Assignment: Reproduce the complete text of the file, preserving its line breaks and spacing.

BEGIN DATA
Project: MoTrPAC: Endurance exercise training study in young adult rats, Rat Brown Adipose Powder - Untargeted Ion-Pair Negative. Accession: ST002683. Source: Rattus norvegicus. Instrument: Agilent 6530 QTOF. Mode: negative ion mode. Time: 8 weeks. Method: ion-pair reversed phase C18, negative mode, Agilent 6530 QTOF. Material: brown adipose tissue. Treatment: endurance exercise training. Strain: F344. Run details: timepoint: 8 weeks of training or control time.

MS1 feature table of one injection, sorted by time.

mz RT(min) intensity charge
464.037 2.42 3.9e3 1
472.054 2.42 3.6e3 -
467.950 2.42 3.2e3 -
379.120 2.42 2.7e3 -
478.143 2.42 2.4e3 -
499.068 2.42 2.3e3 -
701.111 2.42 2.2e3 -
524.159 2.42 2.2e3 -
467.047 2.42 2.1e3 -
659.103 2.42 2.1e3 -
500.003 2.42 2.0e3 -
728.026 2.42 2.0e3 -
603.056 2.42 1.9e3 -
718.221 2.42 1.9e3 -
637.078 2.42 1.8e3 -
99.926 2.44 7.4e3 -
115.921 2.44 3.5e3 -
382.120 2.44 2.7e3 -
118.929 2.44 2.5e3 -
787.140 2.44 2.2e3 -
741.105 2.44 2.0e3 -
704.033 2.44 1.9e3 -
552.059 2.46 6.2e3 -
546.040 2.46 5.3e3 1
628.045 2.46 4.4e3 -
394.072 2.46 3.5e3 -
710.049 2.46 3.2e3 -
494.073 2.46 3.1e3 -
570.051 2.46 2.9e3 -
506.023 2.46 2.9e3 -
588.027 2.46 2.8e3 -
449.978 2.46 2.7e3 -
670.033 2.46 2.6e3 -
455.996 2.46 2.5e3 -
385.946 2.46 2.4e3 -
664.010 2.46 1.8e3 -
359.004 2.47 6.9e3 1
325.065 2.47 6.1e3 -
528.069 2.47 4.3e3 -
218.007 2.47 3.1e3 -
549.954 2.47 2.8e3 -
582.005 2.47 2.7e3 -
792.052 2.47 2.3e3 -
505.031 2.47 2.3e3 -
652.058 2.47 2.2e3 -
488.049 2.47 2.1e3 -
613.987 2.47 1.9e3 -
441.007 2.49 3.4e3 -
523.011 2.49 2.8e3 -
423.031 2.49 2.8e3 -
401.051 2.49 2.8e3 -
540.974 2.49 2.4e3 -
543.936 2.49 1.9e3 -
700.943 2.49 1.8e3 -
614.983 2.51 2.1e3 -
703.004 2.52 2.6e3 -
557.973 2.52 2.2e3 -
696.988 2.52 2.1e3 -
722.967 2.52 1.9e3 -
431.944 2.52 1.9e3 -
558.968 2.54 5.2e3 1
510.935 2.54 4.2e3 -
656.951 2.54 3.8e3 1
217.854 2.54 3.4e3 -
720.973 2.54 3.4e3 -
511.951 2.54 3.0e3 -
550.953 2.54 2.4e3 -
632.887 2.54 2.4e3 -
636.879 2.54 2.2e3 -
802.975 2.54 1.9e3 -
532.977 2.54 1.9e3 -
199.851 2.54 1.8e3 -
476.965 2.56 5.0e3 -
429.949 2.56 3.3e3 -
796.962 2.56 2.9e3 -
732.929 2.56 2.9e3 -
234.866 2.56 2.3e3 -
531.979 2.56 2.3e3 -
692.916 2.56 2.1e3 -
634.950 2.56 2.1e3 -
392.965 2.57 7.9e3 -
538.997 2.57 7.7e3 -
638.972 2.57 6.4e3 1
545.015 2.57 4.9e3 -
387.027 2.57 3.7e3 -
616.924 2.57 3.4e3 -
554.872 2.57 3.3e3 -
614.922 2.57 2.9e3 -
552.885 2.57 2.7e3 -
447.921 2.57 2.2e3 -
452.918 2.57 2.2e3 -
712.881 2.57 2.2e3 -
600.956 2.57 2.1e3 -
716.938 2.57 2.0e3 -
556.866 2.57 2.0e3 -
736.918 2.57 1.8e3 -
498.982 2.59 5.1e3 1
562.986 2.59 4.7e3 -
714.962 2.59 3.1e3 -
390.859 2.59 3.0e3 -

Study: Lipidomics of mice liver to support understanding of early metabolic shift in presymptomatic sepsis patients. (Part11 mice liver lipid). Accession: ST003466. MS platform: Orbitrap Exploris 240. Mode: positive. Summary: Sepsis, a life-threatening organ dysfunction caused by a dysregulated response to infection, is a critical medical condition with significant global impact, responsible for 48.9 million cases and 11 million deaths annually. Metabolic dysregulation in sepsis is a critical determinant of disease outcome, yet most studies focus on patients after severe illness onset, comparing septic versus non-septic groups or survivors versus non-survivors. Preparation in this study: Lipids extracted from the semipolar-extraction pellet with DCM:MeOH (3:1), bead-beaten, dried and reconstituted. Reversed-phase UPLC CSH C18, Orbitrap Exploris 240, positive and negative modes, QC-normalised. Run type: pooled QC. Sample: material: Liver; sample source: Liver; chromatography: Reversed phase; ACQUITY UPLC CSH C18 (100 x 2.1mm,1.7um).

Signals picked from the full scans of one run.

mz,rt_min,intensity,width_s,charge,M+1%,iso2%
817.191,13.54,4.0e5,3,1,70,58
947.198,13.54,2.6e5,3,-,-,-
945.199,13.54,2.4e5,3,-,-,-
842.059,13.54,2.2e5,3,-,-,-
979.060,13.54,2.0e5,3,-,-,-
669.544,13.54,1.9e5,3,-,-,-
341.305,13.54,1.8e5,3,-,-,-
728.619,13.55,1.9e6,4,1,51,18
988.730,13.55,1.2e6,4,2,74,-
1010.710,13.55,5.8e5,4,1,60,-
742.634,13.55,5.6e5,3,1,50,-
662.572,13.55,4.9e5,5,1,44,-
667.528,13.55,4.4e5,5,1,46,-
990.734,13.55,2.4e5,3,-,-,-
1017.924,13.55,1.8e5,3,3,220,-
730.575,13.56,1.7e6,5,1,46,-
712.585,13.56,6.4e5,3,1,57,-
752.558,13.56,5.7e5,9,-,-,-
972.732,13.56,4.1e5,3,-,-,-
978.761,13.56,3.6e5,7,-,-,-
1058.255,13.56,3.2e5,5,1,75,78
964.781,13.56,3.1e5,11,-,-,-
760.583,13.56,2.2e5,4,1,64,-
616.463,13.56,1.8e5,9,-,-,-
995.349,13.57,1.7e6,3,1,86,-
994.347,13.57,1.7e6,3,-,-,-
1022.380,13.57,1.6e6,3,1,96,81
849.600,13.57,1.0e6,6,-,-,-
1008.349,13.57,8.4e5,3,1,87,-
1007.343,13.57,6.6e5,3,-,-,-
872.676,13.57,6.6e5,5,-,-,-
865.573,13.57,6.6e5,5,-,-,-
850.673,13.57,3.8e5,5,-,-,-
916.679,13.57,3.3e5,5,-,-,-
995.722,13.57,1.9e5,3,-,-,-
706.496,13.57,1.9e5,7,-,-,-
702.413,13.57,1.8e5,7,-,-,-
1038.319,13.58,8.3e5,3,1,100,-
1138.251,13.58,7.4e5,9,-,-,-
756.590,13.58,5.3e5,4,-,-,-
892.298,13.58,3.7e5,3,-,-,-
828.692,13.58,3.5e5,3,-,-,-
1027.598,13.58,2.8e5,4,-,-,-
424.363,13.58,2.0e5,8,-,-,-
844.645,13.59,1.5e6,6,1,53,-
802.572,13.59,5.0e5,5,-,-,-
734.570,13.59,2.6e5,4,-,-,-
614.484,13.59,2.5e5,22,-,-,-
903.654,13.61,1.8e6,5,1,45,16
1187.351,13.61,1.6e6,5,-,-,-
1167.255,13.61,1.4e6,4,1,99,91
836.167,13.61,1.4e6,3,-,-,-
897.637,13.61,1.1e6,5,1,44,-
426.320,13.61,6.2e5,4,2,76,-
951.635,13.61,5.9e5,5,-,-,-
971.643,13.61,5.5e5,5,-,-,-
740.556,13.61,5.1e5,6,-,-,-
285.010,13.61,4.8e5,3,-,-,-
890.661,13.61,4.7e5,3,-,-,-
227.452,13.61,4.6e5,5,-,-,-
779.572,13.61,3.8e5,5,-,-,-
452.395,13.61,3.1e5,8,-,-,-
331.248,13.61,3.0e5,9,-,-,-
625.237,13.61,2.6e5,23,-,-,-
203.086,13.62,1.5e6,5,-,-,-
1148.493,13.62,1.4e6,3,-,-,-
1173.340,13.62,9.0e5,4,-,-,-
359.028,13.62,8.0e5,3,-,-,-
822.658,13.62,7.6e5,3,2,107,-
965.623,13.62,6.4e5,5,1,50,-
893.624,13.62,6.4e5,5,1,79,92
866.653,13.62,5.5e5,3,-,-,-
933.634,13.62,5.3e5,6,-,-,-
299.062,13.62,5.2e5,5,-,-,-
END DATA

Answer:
Project: MoTrPAC: Endurance exercise training study in young adult rats, Rat Brown Adipose Powder - Untargeted Ion-Pair Negative. Accession: ST002683. Source: Rattus norvegicus. Instrument: Agilent 6530 QTOF. Mode: negative ion mode. Time: 8 weeks. Method: ion-pair reversed phase C18, negative mode, Agilent 6530 QTOF. Material: brown adipose tissue. Treatment: endurance exercise training. Strain: F344. Run details: timepoint: 8 weeks of training or control time.

MS1 feature table of one injection, sorted by time.

mz RT(min) intensity charge
464.037 2.42 3.9e3 1
472.054 2.42 3.6e3 -
467.950 2.42 3.2e3 -
379.120 2.42 2.7e3 -
478.143 2.42 2.4e3 -
499.068 2.42 2.3e3 -
701.111 2.42 2.2e3 -
524.159 2.42 2.2e3 -
467.047 2.42 2.1e3 -
659.103 2.42 2.1e3 -
500.003 2.42 2.0e3 -
728.026 2.42 2.0e3 -
603.056 2.42 1.9e3 -
718.221 2.42 1.9e3 -
637.078 2.42 1.8e3 -
99.926 2.44 7.4e3 -
115.921 2.44 3.5e3 -
382.120 2.44 2.7e3 -
118.929 2.44 2.5e3 -
787.140 2.44 2.2e3 -
741.105 2.44 2.0e3 -
704.033 2.44 1.9e3 -
552.059 2.46 6.2e3 -
546.040 2.46 5.3e3 1
628.045 2.46 4.4e3 -
394.072 2.46 3.5e3 -
710.049 2.46 3.2e3 -
494.073 2.46 3.1e3 -
570.051 2.46 2.9e3 -
506.023 2.46 2.9e3 -
588.027 2.46 2.8e3 -
449.978 2.46 2.7e3 -
670.033 2.46 2.6e3 -
455.996 2.46 2.5e3 -
385.946 2.46 2.4e3 -
664.010 2.46 1.8e3 -
359.004 2.47 6.9e3 1
325.065 2.47 6.1e3 -
528.069 2.47 4.3e3 -
218.007 2.47 3.1e3 -
549.954 2.47 2.8e3 -
582.005 2.47 2.7e3 -
792.052 2.47 2.3e3 -
505.031 2.47 2.3e3 -
652.058 2.47 2.2e3 -
488.049 2.47 2.1e3 -
613.987 2.47 1.9e3 -
441.007 2.49 3.4e3 -
523.011 2.49 2.8e3 -
423.031 2.49 2.8e3 -
401.051 2.49 2.8e3 -
540.974 2.49 2.4e3 -
543.936 2.49 1.9e3 -
700.943 2.49 1.8e3 -
614.983 2.51 2.1e3 -
703.004 2.52 2.6e3 -
557.973 2.52 2.2e3 -
696.988 2.52 2.1e3 -
722.967 2.52 1.9e3 -
431.944 2.52 1.9e3 -
558.968 2.54 5.2e3 1
510.935 2.54 4.2e3 -
656.951 2.54 3.8e3 1
217.854 2.54 3.4e3 -
720.973 2.54 3.4e3 -
511.951 2.54 3.0e3 -
550.953 2.54 2.4e3 -
632.887 2.54 2.4e3 -
636.879 2.54 2.2e3 -
802.975 2.54 1.9e3 -
532.977 2.54 1.9e3 -
199.851 2.54 1.8e3 -
476.965 2.56 5.0e3 -
429.949 2.56 3.3e3 -
796.962 2.56 2.9e3 -
732.929 2.56 2.9e3 -
234.866 2.56 2.3e3 -
531.979 2.56 2.3e3 -
692.916 2.56 2.1e3 -
634.950 2.56 2.1e3 -
392.965 2.57 7.9e3 -
538.997 2.57 7.7e3 -
638.972 2.57 6.4e3 1
545.015 2.57 4.9e3 -
387.027 2.57 3.7e3 -
616.924 2.57 3.4e3 -
554.872 2.57 3.3e3 -
614.922 2.57 2.9e3 -
552.885 2.57 2.7e3 -
447.921 2.57 2.2e3 -
452.918 2.57 2.2e3 -
712.881 2.57 2.2e3 -
600.956 2.57 2.1e3 -
716.938 2.57 2.0e3 -
556.866 2.57 2.0e3 -
736.918 2.57 1.8e3 -
498.982 2.59 5.1e3 1
562.986 2.59 4.7e3 -
714.962 2.59 3.1e3 -
390.859 2.59 3.0e3 -

Study: Lipidomics of mice liver to support understanding of early metabolic shift in presymptomatic sepsis patients. (Part11 mice liver lipid). Accession: ST003466. MS platform: Orbitrap Exploris 240. Mode: positive. Summary: Sepsis, a life-threatening organ dysfunction caused by a dysregulated response to infection, is a critical medical condition with significant global impact, responsible for 48.9 million cases and 11 million deaths annually. Metabolic dysregulation in sepsis is a critical determinant of disease outcome, yet most studies focus on patients after severe illness onset, comparing septic versus non-septic groups or survivors versus non-survivors. Preparation in this study: Lipids extracted from the semipolar-extraction pellet with DCM:MeOH (3:1), bead-beaten, dried and reconstituted. Reversed-phase UPLC CSH C18, Orbitrap Exploris 240, positive and negative modes, QC-normalised. Run type: pooled QC. Sample: material: Liver; sample source: Liver; chromatography: Reversed phase; ACQUITY UPLC CSH C18 (100 x 2.1mm,1.7um).

Signals picked from the full scans of one run.

mz,rt_min,intensity,width_s,charge,M+1%,iso2%
817.191,13.54,4.0e5,3,1,70,58
947.198,13.54,2.6e5,3,-,-,-
945.199,13.54,2.4e5,3,-,-,-
842.059,13.54,2.2e5,3,-,-,-
979.060,13.54,2.0e5,3,-,-,-
669.544,13.54,1.9e5,3,-,-,-
341.305,13.54,1.8e5,3,-,-,-
728.619,13.55,1.9e6,4,1,51,18
988.730,13.55,1.2e6,4,2,74,-
1010.710,13.55,5.8e5,4,1,60,-
742.634,13.55,5.6e5,3,1,50,-
662.572,13.55,4.9e5,5,1,44,-
667.528,13.55,4.4e5,5,1,46,-
990.734,13.55,2.4e5,3,-,-,-
1017.924,13.55,1.8e5,3,3,220,-
730.575,13.56,1.7e6,5,1,46,-
712.585,13.56,6.4e5,3,1,57,-
752.558,13.56,5.7e5,9,-,-,-
972.732,13.56,4.1e5,3,-,-,-
978.761,13.56,3.6e5,7,-,-,-
1058.255,13.56,3.2e5,5,1,75,78
964.781,13.56,3.1e5,11,-,-,-
760.583,13.56,2.2e5,4,1,64,-
616.463,13.56,1.8e5,9,-,-,-
995.349,13.57,1.7e6,3,1,86,-
994.347,13.57,1.7e6,3,-,-,-
1022.380,13.57,1.6e6,3,1,96,81
849.600,13.57,1.0e6,6,-,-,-
1008.349,13.57,8.4e5,3,1,87,-
1007.343,13.57,6.6e5,3,-,-,-
872.676,13.57,6.6e5,5,-,-,-
865.573,13.57,6.6e5,5,-,-,-
850.673,13.57,3.8e5,5,-,-,-
916.679,13.57,3.3e5,5,-,-,-
995.722,13.57,1.9e5,3,-,-,-
706.496,13.57,1.9e5,7,-,-,-
702.413,13.57,1.8e5,7,-,-,-
1038.319,13.58,8.3e5,3,1,100,-
1138.251,13.58,7.4e5,9,-,-,-
756.590,13.58,5.3e5,4,-,-,-
892.298,13.58,3.7e5,3,-,-,-
828.692,13.58,3.5e5,3,-,-,-
1027.598,13.58,2.8e5,4,-,-,-
424.363,13.58,2.0e5,8,-,-,-
844.645,13.59,1.5e6,6,1,53,-
802.572,13.59,5.0e5,5,-,-,-
734.570,13.59,2.6e5,4,-,-,-
614.484,13.59,2.5e5,22,-,-,-
903.654,13.61,1.8e6,5,1,45,16
1187.351,13.61,1.6e6,5,-,-,-
1167.255,13.61,1.4e6,4,1,99,91
836.167,13.61,1.4e6,3,-,-,-
897.637,13.61,1.1e6,5,1,44,-
426.320,13.61,6.2e5,4,2,76,-
951.635,13.61,5.9e5,5,-,-,-
971.643,13.61,5.5e5,5,-,-,-
740.556,13.61,5.1e5,6,-,-,-
285.010,13.61,4.8e5,3,-,-,-
890.661,13.61,4.7e5,3,-,-,-
227.452,13.61,4.6e5,5,-,-,-
779.572,13.61,3.8e5,5,-,-,-
452.395,13.61,3.1e5,8,-,-,-
331.248,13.61,3.0e5,9,-,-,-
625.237,13.61,2.6e5,23,-,-,-
203.086,13.62,1.5e6,5,-,-,-
1148.493,13.62,1.4e6,3,-,-,-
1173.340,13.62,9.0e5,4,-,-,-
359.028,13.62,8.0e5,3,-,-,-
822.658,13.62,7.6e5,3,2,107,-
965.623,13.62,6.4e5,5,1,50,-
893.624,13.62,6.4e5,5,1,79,92
866.653,13.62,5.5e5,3,-,-,-
933.634,13.62,5.3e5,6,-,-,-
299.062,13.62,5.2e5,5,-,-,-